Coach Joe Duff, "The Owl" 1915
It’s unclear why Duff was not commissioned an officer before his entry into the Army.  At the time of the national draft registration, Duff was already a college graduate. He enlisted in the Military Training Association, and was situated at the Reserve Officers Training Camp at Fort Niagara in June 1917.  At the end of his training at Fort Niagara, NY he was not assigned to a specialized unit as many of the other candidates listed on the roster.  It’s possible his later role as an attorney for the Justice Department delayed his commission as he was tasked with assisting in the prosecution of men who were at the time attempting to evade the draft.

His role as a government attorney, however, would not keep him from being drafted.  Duff was inducted into the Army in March 1918 and sent to Camp Lee VA to join the 313th Machine Gun Battalion that sailed for France in May 1918. During his time with the battalion, he would be promoted to a Corporal and then a Sergeant.  His commission as a 2nd Lieutenant came on September 30, 1918, just as the Meusue-Argonne offensive was beginning in France.  This promotion would transfer him out of the 313th M.G.B.  His new commission tasked him with leading a machine gun company in the 32nd Division, 125th Infantry.  

After only ten days of receiving his commission, Joseph Miller Duff Jr. was killed at the age of 29 while fighting in Gesnes-en-Argonne. His body would be buried in a temporary grave site in Dur-sur-Meuse, France.  His brother, Captain George M Duff, a Chaplain in the 305th Infantry, also serving in France, sent a telegram back home to his father Rev. Joseph M. Duff Sr. advising the family of the death of their son.  Local papers reported the death of the Pitt coach and former football star who was beloved by so many. Duff’s body was returned to the United States and is buried in the Chartiers Cemetery in Carnegie PA.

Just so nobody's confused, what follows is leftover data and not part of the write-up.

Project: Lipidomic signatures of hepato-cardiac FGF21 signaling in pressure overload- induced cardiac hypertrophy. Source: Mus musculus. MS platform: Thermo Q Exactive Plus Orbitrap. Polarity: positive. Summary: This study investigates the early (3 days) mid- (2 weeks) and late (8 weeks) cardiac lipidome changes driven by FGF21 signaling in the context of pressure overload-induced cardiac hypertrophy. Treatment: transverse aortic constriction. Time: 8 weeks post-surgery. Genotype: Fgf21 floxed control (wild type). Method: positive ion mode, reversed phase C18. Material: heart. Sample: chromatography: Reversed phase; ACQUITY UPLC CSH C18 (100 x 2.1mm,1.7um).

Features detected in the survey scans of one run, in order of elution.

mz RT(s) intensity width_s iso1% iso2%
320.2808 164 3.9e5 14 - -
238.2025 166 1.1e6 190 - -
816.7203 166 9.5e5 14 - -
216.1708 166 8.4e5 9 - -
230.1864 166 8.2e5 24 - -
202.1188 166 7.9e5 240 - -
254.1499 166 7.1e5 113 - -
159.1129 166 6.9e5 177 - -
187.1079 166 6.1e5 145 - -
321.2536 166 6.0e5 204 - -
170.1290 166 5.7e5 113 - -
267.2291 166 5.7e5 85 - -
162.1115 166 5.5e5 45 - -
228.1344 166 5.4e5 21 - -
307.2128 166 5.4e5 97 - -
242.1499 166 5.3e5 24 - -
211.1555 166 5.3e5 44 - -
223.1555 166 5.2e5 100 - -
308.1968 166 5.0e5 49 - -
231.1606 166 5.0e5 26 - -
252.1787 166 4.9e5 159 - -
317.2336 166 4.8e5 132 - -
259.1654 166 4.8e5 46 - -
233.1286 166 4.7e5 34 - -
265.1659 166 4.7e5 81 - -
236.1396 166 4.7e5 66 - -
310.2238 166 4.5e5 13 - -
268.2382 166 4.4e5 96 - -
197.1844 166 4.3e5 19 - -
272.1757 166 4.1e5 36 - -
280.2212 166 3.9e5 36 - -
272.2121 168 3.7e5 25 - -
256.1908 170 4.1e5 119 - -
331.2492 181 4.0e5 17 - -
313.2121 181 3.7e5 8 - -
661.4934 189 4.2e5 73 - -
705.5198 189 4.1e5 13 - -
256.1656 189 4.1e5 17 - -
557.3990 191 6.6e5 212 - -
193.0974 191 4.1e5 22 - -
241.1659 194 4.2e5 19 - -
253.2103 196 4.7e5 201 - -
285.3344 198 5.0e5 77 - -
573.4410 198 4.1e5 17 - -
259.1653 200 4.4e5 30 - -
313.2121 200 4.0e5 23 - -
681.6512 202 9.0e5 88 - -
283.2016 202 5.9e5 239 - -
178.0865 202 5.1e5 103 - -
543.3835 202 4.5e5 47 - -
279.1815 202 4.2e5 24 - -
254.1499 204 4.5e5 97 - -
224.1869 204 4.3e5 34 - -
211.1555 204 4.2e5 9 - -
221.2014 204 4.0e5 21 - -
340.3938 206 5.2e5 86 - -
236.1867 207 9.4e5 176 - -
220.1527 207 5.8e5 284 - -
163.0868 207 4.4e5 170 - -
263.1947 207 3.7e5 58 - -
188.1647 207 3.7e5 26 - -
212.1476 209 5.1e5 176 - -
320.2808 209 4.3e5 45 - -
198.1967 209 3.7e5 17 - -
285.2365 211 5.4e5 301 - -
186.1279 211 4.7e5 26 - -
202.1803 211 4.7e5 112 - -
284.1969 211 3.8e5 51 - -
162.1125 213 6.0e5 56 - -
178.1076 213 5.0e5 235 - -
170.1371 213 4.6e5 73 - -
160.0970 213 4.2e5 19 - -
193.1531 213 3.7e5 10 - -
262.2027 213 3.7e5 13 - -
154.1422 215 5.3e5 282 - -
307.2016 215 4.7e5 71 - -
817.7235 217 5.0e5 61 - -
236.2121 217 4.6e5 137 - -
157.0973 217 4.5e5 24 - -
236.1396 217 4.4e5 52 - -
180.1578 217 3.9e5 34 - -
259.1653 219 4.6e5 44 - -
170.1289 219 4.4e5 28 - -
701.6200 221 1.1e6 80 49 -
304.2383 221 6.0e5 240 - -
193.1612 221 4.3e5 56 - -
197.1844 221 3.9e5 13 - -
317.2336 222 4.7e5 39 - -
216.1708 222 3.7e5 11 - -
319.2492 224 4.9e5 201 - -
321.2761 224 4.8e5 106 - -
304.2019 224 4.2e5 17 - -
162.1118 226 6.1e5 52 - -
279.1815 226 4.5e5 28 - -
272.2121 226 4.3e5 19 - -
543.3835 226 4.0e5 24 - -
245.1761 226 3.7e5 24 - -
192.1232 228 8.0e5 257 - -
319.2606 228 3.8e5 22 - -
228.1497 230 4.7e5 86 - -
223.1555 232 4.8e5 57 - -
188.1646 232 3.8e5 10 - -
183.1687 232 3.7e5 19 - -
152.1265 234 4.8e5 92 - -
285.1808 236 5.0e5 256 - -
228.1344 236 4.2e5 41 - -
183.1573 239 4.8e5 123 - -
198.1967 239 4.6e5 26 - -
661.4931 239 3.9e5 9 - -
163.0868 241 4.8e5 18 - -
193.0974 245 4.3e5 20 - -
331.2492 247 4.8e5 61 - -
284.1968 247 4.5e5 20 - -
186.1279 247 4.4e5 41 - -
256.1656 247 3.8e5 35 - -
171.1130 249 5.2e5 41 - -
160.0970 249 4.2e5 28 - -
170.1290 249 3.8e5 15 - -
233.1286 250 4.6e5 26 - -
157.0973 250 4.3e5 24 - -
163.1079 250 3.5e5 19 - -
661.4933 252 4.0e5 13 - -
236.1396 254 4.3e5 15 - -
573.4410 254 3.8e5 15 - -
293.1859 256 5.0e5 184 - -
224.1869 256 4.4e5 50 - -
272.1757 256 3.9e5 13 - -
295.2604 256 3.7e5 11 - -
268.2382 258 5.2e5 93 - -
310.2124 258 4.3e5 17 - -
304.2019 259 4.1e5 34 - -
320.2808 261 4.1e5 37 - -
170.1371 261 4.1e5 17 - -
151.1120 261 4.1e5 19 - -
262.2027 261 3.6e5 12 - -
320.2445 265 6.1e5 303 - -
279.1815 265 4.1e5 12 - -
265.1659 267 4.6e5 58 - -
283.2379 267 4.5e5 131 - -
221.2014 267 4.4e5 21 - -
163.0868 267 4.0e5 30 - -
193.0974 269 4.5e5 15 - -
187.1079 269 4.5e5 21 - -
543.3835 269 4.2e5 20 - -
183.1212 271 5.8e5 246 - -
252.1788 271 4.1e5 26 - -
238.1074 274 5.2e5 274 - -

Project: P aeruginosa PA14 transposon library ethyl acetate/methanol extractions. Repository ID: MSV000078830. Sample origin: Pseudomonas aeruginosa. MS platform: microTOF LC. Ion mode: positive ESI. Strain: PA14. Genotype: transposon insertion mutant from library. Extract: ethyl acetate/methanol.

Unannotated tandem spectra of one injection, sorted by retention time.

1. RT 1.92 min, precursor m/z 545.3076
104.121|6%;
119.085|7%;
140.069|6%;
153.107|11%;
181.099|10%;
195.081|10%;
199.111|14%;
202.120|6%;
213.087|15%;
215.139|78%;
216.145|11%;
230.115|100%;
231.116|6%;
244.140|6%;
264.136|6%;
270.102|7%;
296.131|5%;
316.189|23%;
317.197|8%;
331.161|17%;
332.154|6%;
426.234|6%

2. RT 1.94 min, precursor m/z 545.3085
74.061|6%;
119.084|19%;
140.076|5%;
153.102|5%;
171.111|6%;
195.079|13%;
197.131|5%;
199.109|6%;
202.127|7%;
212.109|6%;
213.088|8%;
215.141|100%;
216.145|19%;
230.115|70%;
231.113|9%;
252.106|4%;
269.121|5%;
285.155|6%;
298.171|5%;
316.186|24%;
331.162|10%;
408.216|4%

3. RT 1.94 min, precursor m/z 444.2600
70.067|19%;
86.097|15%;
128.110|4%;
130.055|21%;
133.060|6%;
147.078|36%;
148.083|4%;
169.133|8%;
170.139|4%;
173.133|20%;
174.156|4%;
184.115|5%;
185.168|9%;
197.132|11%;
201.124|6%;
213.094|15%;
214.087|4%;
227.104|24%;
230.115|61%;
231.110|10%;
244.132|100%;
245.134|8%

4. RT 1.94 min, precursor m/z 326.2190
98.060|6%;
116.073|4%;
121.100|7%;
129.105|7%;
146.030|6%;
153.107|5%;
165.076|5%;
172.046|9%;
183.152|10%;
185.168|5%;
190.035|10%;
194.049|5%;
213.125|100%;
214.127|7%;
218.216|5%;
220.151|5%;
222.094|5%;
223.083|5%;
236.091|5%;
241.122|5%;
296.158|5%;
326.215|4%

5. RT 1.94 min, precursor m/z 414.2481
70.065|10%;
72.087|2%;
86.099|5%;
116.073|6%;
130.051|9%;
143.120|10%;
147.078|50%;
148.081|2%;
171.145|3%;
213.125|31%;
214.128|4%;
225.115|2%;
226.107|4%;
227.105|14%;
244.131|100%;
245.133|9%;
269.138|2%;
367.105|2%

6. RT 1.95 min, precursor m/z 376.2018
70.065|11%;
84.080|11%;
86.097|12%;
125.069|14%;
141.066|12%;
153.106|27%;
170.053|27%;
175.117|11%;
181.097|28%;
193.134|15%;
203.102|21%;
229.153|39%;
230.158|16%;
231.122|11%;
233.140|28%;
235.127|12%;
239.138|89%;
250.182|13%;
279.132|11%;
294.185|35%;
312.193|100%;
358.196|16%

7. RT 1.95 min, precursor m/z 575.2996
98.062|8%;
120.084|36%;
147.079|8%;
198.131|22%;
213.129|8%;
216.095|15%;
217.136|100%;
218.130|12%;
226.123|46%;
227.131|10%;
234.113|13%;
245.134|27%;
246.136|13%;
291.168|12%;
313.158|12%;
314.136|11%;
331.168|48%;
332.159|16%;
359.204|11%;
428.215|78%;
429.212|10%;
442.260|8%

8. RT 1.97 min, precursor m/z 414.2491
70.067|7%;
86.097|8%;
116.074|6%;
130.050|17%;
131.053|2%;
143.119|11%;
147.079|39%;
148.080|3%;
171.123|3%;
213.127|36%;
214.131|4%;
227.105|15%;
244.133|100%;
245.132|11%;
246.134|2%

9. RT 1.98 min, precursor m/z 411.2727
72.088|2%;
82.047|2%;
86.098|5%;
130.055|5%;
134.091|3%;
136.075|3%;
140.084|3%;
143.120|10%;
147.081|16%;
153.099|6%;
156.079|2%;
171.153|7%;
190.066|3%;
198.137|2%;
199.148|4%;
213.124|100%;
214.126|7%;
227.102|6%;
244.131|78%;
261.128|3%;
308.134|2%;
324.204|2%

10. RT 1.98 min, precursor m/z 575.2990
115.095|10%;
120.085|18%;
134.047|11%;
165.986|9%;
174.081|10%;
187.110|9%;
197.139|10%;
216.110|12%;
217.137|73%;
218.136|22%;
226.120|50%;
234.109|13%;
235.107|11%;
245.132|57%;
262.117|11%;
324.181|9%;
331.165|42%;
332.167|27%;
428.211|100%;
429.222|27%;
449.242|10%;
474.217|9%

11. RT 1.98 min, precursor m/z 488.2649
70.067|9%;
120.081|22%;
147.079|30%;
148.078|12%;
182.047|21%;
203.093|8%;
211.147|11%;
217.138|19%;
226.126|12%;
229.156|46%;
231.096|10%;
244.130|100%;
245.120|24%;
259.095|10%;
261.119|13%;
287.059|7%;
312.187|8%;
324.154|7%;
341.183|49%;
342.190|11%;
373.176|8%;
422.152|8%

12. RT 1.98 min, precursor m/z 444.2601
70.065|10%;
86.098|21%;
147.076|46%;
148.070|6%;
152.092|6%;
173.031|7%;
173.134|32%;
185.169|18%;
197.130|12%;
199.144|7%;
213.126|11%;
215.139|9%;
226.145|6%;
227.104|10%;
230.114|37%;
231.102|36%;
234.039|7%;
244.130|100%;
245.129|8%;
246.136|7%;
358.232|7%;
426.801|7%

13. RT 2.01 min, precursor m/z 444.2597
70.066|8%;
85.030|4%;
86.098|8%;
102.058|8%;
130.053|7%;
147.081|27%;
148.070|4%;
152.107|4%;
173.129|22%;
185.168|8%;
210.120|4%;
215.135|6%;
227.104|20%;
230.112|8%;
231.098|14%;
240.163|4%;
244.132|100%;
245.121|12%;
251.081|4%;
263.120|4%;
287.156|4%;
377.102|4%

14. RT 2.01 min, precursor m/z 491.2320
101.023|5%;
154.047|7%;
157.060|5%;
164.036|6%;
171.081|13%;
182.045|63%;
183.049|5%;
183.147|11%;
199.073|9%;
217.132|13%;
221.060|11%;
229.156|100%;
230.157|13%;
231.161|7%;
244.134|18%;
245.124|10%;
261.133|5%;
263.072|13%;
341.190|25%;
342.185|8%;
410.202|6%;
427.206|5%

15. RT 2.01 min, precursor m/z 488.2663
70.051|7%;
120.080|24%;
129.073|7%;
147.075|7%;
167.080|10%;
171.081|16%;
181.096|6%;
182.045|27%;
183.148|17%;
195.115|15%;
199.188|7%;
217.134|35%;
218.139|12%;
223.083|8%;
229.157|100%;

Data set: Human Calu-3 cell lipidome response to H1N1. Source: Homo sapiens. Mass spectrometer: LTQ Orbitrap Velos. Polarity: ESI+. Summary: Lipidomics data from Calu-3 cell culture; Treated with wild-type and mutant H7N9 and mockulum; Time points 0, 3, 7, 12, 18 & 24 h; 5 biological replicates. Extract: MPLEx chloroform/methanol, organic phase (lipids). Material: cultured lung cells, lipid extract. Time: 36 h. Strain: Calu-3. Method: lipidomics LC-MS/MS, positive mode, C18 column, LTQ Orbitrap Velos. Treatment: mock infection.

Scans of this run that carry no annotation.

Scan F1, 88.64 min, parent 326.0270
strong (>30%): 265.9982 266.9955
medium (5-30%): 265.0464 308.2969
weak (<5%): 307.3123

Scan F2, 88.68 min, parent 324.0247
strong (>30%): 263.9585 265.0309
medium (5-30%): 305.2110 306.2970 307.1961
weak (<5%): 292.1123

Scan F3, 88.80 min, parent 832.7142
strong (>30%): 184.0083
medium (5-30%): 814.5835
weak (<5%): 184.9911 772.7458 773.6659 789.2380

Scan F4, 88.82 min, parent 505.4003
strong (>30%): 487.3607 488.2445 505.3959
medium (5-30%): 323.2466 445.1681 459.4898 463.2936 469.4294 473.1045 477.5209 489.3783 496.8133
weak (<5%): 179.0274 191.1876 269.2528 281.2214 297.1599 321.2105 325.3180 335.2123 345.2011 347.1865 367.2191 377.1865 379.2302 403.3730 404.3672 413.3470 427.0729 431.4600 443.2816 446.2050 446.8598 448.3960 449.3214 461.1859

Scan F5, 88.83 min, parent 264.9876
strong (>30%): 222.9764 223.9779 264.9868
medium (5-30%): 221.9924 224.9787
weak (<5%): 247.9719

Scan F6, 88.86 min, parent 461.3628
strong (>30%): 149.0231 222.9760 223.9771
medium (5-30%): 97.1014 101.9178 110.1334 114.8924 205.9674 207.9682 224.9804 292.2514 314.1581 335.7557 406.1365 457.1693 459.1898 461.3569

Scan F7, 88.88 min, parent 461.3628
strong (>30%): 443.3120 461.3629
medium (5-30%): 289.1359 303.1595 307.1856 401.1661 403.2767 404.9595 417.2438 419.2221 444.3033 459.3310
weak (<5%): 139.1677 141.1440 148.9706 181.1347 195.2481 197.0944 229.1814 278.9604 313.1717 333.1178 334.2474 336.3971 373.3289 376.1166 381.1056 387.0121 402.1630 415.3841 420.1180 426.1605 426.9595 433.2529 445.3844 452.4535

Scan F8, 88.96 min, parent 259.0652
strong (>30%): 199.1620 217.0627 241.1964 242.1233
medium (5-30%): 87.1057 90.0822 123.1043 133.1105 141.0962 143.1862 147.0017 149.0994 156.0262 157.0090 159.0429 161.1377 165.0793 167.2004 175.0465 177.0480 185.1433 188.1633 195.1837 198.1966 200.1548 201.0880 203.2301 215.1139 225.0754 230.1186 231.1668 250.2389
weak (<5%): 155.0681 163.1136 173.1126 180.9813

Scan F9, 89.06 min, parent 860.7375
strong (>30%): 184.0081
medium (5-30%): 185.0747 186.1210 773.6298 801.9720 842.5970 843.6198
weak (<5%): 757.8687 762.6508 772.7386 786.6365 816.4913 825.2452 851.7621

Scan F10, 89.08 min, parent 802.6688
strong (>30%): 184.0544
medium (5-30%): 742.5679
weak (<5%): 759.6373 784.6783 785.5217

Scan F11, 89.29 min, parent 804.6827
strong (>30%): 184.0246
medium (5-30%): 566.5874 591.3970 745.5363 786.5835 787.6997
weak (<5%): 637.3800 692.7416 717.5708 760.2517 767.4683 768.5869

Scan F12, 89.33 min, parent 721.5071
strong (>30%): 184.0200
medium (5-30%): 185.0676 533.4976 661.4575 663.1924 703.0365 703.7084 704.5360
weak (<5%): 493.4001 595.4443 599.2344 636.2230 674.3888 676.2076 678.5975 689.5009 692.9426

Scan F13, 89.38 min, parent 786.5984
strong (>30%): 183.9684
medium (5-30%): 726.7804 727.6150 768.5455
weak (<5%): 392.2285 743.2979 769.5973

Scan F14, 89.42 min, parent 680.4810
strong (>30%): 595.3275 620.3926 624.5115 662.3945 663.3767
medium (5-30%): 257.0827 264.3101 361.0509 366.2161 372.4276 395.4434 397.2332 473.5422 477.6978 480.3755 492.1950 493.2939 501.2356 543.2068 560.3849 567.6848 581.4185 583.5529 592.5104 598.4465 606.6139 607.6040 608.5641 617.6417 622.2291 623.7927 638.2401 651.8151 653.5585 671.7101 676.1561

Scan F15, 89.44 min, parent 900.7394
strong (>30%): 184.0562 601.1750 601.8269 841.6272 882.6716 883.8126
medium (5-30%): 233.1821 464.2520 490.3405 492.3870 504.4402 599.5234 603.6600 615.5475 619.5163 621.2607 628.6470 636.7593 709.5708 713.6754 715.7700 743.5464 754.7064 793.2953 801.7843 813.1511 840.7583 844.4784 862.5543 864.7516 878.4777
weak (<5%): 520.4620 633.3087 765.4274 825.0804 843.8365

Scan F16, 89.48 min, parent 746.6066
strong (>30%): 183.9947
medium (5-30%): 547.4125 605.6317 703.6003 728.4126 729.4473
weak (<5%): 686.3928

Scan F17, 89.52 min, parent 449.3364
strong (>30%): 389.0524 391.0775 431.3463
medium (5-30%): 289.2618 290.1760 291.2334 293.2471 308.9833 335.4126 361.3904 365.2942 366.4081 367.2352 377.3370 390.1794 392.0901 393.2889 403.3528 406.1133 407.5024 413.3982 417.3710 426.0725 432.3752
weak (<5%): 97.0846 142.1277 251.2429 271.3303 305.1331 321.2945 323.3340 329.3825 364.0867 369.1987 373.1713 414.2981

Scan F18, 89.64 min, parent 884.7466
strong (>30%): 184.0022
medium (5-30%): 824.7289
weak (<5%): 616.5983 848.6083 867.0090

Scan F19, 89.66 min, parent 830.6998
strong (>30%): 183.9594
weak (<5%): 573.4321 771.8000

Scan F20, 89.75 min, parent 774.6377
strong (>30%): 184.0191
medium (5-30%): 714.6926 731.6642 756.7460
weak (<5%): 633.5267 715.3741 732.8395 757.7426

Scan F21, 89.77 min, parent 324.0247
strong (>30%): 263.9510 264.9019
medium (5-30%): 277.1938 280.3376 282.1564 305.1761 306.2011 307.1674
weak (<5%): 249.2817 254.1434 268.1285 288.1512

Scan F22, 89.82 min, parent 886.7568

His brother James H. Duff (1883-1969) would later become a prominent figure in Pennsylvania politics and served as the 34th Governor of Pennsylvania from 1947-1951 and also a United States Senator from Pennsylvania 1951-1957.  

Saturday, January 9, 2016

Company photo taken in France 1919

The 313th Machine Gun Battalion, Company C, had their photo taken while in France in 1919. For years I assumed it was taken in the town of Bordeaux due to the name of the hotel printed on the building. Just recently, I did a Google search of the hotel name and found this postcard for sale on eBay in France for €5.00 EUR. I purchased the postcard and also located the exact location in France of where the photo was taken. It was in the village of Saint-Vincent-du-LorouĂ«r. The back of the postcard has not been translated, nor does it appear it was ever mailed. For those family members that also have a copy of the Company photo, I hope you appreciate this postcard as much as I do. 
Partial photo of Company C shown to illustrate the Hotel name.

Back of the postcard. If you can help translate it, please let me know.

The location today:,0.489797,3a,75y,37.39h,89.36t/data=!3m6!1e1!3m4!1s9eWEk7riInLyfGED-G09SA!2e0!7i13312!8i6656!6m1!1e1